By Bob Salsberg
---- — BOSTON — A man who helped rescue a severely wounded victim of the Boston Marathon bombings was honored yesterday with a civilian bravery award during a ceremony marking the 12th anniversary of the Sept. 11 terrorist attacks.
Carlos Arredondo accepted the award named for Madeline Amy Sweeney, a flight attendant on American Airlines Flight 11, the first of two planes hijacked from Logan International Airport and flown into the World Trade Center towers. Sweeney was able to discreetly contact ground crews and provide the first critical information to authorities about the actions of the terrorists.
This year’s ceremony at the Statehouse served as a tribute to victims of both the 9/11 and marathon attacks, the latter still painfully fresh in the minds of Bostonians. Relatives of people who died in the attacks attended the observance.
On April 15, Arredondo was at the finish line of the marathon, handing out American flags in honor of his son Alexander, a serviceman who was killed in the Iraq war in 2004, when the two bombs exploded.
One of the indelible images of the bombings’ aftermath was a photo showing Arredondo rushing in and helping a young man, Jeffrey Bauman, from the scene in a wheelchair. Bauman lost both legs but survived. The attack killed three people and wounded more than 260.
“I smile when I see Jeff Bauman and other survivors. They are getting healthy and they are very beautiful,” said Arredondo, who embraced Bauman as he accepted the award.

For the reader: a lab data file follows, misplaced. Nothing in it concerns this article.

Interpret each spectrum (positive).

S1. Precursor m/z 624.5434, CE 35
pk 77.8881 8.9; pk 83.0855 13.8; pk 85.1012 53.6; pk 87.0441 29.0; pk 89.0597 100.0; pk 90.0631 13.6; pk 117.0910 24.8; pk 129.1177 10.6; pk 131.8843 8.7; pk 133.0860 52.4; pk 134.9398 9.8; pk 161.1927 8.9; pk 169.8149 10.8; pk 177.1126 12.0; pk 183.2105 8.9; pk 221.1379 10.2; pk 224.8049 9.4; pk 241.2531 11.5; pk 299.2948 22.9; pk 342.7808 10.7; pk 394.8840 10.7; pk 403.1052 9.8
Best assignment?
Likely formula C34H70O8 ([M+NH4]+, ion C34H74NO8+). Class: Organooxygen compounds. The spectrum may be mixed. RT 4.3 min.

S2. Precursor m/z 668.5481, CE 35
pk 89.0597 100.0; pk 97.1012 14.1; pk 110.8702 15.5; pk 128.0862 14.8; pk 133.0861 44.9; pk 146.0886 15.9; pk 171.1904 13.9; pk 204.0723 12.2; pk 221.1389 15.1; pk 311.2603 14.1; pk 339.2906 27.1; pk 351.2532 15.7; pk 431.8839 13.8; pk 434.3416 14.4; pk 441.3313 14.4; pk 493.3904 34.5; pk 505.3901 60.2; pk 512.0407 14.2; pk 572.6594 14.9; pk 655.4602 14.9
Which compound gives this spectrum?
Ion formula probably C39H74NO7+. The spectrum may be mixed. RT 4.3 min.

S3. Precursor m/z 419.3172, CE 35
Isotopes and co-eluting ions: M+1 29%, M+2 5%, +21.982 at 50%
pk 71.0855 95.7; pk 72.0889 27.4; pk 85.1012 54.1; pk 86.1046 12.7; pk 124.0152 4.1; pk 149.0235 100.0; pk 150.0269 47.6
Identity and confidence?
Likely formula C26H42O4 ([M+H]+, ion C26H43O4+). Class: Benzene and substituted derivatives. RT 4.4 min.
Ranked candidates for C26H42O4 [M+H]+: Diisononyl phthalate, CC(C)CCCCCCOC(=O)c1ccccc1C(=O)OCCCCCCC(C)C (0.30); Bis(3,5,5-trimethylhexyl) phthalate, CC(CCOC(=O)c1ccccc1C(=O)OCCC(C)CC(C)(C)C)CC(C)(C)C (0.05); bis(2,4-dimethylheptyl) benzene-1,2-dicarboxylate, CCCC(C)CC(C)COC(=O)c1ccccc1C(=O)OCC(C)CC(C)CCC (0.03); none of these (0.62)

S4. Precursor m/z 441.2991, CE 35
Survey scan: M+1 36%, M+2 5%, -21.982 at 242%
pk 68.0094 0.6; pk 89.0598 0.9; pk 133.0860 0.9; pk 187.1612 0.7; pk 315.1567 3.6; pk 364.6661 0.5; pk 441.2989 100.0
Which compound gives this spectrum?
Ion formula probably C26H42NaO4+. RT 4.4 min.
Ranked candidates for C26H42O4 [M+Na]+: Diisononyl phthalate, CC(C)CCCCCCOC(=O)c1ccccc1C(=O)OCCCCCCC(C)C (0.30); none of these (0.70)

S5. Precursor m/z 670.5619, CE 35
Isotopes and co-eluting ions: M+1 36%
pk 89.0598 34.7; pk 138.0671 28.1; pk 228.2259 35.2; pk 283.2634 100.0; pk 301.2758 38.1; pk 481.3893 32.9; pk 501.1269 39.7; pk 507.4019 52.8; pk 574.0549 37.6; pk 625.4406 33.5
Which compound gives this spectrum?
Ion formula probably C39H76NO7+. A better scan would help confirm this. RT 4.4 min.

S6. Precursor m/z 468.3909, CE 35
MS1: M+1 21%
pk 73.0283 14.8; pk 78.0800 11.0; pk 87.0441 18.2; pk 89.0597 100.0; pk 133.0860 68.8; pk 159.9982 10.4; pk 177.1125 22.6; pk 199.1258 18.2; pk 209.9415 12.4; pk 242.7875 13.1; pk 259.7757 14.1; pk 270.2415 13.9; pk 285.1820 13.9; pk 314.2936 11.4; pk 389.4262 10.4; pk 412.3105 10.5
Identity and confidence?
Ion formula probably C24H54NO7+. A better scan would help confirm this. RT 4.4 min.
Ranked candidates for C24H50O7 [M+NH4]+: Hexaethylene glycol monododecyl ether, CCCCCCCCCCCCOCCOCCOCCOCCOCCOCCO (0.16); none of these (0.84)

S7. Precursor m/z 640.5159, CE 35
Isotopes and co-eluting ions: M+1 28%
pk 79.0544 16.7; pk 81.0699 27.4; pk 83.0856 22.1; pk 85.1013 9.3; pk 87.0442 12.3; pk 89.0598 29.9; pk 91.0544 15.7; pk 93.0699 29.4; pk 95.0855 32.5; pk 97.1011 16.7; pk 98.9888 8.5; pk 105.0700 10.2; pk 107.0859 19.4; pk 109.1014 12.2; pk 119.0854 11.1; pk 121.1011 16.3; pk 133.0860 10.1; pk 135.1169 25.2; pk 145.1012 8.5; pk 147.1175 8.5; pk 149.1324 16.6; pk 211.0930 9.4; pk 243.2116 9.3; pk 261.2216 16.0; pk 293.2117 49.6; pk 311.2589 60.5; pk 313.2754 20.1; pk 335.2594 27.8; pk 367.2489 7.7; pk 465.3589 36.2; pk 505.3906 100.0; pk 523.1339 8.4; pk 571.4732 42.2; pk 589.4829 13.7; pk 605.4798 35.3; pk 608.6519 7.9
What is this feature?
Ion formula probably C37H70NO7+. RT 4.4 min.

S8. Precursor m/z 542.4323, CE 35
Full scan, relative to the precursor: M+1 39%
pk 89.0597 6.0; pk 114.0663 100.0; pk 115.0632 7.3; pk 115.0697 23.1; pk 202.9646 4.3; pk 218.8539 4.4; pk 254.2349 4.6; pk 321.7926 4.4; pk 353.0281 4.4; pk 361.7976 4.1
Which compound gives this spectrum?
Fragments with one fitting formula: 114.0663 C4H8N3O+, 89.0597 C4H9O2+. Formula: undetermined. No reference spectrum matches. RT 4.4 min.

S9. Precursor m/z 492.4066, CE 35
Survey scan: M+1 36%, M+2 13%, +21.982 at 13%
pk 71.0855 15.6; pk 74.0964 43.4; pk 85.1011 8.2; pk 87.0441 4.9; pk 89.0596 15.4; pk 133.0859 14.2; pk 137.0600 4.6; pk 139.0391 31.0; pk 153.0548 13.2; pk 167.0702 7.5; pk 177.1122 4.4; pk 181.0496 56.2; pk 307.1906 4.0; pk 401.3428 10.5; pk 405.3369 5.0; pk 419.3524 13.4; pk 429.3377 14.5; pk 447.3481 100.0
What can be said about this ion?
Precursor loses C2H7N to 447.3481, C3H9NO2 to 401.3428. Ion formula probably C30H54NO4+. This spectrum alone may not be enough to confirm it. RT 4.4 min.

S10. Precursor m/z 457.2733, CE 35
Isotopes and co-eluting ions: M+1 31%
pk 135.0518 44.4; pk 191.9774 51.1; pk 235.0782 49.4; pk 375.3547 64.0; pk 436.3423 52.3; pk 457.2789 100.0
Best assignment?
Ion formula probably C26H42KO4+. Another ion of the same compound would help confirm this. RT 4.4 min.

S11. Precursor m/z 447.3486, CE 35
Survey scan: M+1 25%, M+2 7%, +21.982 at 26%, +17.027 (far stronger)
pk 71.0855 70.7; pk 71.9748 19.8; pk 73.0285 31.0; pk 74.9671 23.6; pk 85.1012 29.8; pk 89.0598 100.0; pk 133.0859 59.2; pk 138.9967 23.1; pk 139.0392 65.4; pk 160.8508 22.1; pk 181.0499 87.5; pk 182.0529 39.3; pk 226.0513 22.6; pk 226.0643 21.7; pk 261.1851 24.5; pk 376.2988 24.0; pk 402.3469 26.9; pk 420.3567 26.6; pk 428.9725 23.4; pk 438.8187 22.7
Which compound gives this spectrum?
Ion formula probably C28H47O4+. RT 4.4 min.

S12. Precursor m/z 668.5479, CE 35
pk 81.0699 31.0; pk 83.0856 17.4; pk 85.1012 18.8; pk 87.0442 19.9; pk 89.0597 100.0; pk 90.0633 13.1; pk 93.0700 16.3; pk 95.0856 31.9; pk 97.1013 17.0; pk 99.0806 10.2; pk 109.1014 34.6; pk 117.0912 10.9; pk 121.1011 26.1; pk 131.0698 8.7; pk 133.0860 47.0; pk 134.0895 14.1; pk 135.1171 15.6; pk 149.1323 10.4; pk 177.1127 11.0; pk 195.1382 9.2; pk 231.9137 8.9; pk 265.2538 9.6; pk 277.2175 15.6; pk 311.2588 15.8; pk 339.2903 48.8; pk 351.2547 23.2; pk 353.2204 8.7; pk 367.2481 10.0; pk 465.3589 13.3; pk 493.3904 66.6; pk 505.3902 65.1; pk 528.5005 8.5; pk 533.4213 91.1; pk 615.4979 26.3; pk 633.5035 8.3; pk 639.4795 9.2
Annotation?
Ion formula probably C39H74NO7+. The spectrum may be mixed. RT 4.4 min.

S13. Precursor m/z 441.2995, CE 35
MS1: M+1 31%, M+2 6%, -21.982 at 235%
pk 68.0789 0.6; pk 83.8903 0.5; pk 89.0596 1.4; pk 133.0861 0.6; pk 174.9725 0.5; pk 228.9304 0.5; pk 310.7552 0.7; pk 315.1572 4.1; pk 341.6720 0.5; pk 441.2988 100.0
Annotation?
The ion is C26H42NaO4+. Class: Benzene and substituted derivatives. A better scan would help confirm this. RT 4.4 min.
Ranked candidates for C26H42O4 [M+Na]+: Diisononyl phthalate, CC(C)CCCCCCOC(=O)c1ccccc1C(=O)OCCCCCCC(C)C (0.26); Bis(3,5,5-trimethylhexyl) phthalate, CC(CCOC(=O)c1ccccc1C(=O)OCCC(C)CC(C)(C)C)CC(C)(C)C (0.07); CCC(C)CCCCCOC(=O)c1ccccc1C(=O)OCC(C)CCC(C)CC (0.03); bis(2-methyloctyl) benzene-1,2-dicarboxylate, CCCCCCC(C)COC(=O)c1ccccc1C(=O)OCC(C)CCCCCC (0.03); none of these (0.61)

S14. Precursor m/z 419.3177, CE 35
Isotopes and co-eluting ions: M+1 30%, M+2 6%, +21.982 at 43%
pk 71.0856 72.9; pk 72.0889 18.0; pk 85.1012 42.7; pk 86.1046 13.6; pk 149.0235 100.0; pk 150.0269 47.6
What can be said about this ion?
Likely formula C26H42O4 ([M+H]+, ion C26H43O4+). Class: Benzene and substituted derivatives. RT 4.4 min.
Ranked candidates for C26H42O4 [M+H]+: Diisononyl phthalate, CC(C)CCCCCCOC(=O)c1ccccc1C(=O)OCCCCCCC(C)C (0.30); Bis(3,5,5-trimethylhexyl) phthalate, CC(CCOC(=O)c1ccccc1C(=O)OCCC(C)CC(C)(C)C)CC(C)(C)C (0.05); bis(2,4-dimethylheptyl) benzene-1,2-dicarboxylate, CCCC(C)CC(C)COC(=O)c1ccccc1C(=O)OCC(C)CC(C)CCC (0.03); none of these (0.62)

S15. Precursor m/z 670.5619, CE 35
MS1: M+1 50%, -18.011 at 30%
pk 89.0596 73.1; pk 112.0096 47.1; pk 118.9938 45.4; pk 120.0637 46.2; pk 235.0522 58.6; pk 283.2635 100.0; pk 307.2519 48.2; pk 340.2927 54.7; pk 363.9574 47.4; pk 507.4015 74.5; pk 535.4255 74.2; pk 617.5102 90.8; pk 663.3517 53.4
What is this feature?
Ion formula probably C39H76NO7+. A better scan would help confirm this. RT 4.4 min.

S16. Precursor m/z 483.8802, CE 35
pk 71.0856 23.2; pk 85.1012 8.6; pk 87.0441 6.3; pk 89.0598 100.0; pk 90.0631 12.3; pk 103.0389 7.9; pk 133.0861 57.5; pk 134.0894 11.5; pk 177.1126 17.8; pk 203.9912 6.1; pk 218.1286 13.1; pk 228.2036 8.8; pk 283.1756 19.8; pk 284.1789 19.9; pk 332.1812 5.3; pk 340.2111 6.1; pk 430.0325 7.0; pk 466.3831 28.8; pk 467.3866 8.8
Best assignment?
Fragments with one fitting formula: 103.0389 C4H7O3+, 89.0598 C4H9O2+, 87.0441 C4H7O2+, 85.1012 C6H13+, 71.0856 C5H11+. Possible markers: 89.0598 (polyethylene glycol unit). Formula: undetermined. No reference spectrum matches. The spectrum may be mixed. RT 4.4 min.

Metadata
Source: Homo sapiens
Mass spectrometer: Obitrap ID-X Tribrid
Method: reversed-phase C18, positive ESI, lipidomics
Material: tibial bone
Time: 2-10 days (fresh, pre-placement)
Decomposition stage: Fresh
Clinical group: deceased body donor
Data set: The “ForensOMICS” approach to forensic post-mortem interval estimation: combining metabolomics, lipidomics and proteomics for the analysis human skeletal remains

Sweeney was just doing her job 12 years ago, Arredondo said, and “I was just doing my duty as a human being,” after the bombings.
“I knew (by) the size of the explosion that it really hurt a lot of people. That’s why I rushed into action and helped out,” he told reporters after the ceremony.
Police Commissioner Ed Davis said he was proud of the way the city came together after the bombings, in much the same way the nation came together after 9/11, and said those who died in both attacks were not just victims, but also patriots.
“They were standing up for our way of life and telling terrorists that they will not affect what we do here in this nation, and how we do it,” Davis told the gathering.
Bill Richard, a Salem native whose 8-year-old son, Martin, was killed and his wife and young daughter seriously injured in the Boston bombings, thanked the 9/11 relatives for allowing his and other families of marathon victims to share the day with them.
Arredondo recalled that he was working in a construction job in Boston when he heard of the 9/11 attacks and wanted to drive his truck to New York to see if he could help. But his family forbade it, he said.
Yesterday’s observance also included a reading of the names of the more than 200 people with ties to Massachusetts who died in the attacks.
Kenneth Feinberg, special master for the September 11th Victim Compensation Fund and administrator of The One Fund, the main compensation fund for victims of the marathon bombings, was scheduled to speak about his experiences last night at the John F. Kennedy Presidential Library and Museum.
“In all of these funds, you’re dealing with very emotional, traumatized victims who lost loved ones or who were terribly injured, and emotion rules the day,” he said.
“I’m glad to talk on this important date in American history. The marathon occurred right around the corner, within a mile or so from the JFK Library,” he said.
“It all comes together.”